I have heard people say that making a film is like being in a battle. I think combat veterans might disagree just a little bit. However, if you like metaphors, one might be able find a few comparing the two vocations. You have a battle plan: the script, an army: the crew and a willingness to complete the mission in a glorious way. You also have a Commanding General and that is the director. Commanding General?
The director as Commanding General is becoming a thing of the past.
I have been lucky to have worked with five directors who produced the project, cast who they wanted, had final cut and were left alone throughout the entire process. Three of them also wrote the screenplays. Wolfgang Petersen, Ron Shelton, Peter Weir, Frank Darabont and Roland Emmerich. These men are big D directors and have power, are confident, smart, charming and are natural leaders. What they want they get. No questions asked. The box office will prove them right… or wrong. What other industry on the planet will give an artistic group up to 200 million dollars to produce a visual product for fickle audiences around the world. Well, you might feel a little more secure in your investment if you have one of these guys at the helm. But even they are not immune to the fate of going to “Director Jail” if one of their movies bomb. Just ask Ron Shelton or Peter Weir. I think some studio execs, in spite of the financial debacle, secretly like when one of these icons goes down. The reason to me is that they despise artists that they can’t push around. That simple. Instead, they promote inexperienced, immature “directors” that they have complete control over and therefore, are free to meddle with the production from the day the movie gets green lit - through the opening weekend. I’ve seen it and cringe when a director is humiliated in front of the crew by one of these “producers”. It can, and usually does get it ugly because the director will begin to take it out on someone else and that’s usually the DP. I should know, I got fired when I got caught in the middle of one of these pointless pissing matches. To this day, I will not shoot for a first time “director”.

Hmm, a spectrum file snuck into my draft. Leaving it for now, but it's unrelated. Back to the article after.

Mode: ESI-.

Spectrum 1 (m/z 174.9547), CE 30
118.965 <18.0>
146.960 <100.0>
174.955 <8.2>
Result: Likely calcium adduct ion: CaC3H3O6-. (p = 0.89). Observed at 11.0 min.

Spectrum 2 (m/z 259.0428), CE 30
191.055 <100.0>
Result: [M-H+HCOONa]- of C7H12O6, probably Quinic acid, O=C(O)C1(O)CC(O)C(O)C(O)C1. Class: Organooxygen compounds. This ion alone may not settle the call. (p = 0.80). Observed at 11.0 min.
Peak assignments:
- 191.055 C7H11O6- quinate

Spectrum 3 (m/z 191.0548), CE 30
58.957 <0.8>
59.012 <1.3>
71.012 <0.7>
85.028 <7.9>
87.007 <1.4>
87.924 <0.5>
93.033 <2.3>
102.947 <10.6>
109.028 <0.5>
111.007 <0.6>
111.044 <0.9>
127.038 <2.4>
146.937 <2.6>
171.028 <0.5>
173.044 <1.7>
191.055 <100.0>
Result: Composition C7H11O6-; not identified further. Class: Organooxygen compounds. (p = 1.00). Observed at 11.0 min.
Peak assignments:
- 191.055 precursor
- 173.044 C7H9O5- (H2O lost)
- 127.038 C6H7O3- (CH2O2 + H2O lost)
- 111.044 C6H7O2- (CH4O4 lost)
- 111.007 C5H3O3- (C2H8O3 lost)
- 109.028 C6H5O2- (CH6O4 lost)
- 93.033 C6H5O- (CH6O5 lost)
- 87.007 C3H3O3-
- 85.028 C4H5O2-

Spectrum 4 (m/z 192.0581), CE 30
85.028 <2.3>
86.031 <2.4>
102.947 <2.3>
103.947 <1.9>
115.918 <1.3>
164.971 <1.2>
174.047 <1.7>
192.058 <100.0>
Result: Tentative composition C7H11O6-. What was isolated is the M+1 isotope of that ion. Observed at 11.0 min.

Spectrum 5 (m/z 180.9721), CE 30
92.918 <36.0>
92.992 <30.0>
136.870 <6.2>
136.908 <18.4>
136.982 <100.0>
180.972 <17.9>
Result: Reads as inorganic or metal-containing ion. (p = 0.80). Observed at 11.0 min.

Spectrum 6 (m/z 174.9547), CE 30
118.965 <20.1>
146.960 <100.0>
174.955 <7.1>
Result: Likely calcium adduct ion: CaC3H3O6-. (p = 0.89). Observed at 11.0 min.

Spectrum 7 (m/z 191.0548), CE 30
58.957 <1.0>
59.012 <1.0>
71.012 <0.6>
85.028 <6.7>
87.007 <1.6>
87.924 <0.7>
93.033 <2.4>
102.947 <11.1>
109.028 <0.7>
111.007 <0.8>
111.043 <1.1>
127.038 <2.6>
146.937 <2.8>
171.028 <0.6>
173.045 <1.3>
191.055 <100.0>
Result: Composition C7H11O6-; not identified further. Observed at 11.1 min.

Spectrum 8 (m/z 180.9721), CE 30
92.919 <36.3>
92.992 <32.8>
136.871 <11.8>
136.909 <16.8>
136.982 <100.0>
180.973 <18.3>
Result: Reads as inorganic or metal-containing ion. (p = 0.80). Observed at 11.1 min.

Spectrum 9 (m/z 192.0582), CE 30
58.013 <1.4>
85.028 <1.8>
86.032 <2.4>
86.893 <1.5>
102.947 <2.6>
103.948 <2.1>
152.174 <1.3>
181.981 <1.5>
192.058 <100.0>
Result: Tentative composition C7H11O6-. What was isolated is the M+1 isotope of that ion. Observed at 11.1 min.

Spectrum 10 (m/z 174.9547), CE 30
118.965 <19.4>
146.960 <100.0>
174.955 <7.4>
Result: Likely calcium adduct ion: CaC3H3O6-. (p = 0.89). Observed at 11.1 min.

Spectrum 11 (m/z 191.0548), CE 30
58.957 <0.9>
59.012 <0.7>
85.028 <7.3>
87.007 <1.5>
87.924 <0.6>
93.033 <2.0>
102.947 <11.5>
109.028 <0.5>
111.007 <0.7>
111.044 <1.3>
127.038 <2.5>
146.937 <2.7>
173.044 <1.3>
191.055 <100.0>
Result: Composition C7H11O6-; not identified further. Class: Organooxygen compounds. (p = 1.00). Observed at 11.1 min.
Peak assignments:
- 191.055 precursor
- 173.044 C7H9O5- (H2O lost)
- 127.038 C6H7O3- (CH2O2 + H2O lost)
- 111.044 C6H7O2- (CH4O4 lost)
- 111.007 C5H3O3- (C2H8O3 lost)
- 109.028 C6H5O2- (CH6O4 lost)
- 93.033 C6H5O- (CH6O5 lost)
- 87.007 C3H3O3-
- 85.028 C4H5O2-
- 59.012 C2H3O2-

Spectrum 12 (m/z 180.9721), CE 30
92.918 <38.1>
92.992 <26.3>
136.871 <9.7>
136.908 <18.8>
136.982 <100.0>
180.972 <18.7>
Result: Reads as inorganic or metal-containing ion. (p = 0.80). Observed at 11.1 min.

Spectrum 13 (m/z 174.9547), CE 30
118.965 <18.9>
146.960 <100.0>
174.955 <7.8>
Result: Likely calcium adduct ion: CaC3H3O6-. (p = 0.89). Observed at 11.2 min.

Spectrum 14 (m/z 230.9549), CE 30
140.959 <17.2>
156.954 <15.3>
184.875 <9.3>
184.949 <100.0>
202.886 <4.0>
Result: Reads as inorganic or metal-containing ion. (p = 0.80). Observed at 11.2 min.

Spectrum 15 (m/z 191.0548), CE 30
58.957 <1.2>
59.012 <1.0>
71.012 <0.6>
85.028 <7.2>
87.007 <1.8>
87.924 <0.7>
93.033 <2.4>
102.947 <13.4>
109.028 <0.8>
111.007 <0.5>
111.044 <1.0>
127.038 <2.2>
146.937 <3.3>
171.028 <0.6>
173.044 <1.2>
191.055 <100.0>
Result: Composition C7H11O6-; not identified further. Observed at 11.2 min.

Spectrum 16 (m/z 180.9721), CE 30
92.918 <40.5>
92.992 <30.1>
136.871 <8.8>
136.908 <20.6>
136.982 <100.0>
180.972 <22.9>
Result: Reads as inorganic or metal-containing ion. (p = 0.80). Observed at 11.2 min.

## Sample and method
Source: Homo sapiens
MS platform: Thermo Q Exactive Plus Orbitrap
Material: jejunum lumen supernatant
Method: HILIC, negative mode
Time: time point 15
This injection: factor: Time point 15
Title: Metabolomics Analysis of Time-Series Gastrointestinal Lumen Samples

I miss the days when the director was the boss and were able to make “their” movie. In my opinion, any movie that is made in committee or by consensus will end up bearing little resemblance to the original script.
And that’s why the best movies ever made were directed by Commanding Generals.
ps: There are still a few directors out there who remain in control of their projects. By being persistent, defiant and maintaining an almost superhuman commitment to his creative vision, Rupert Wyatt succeeded with HIS “Rise of the Planet of the Apes”. What a joy to be able to shoot for him!Return to Musings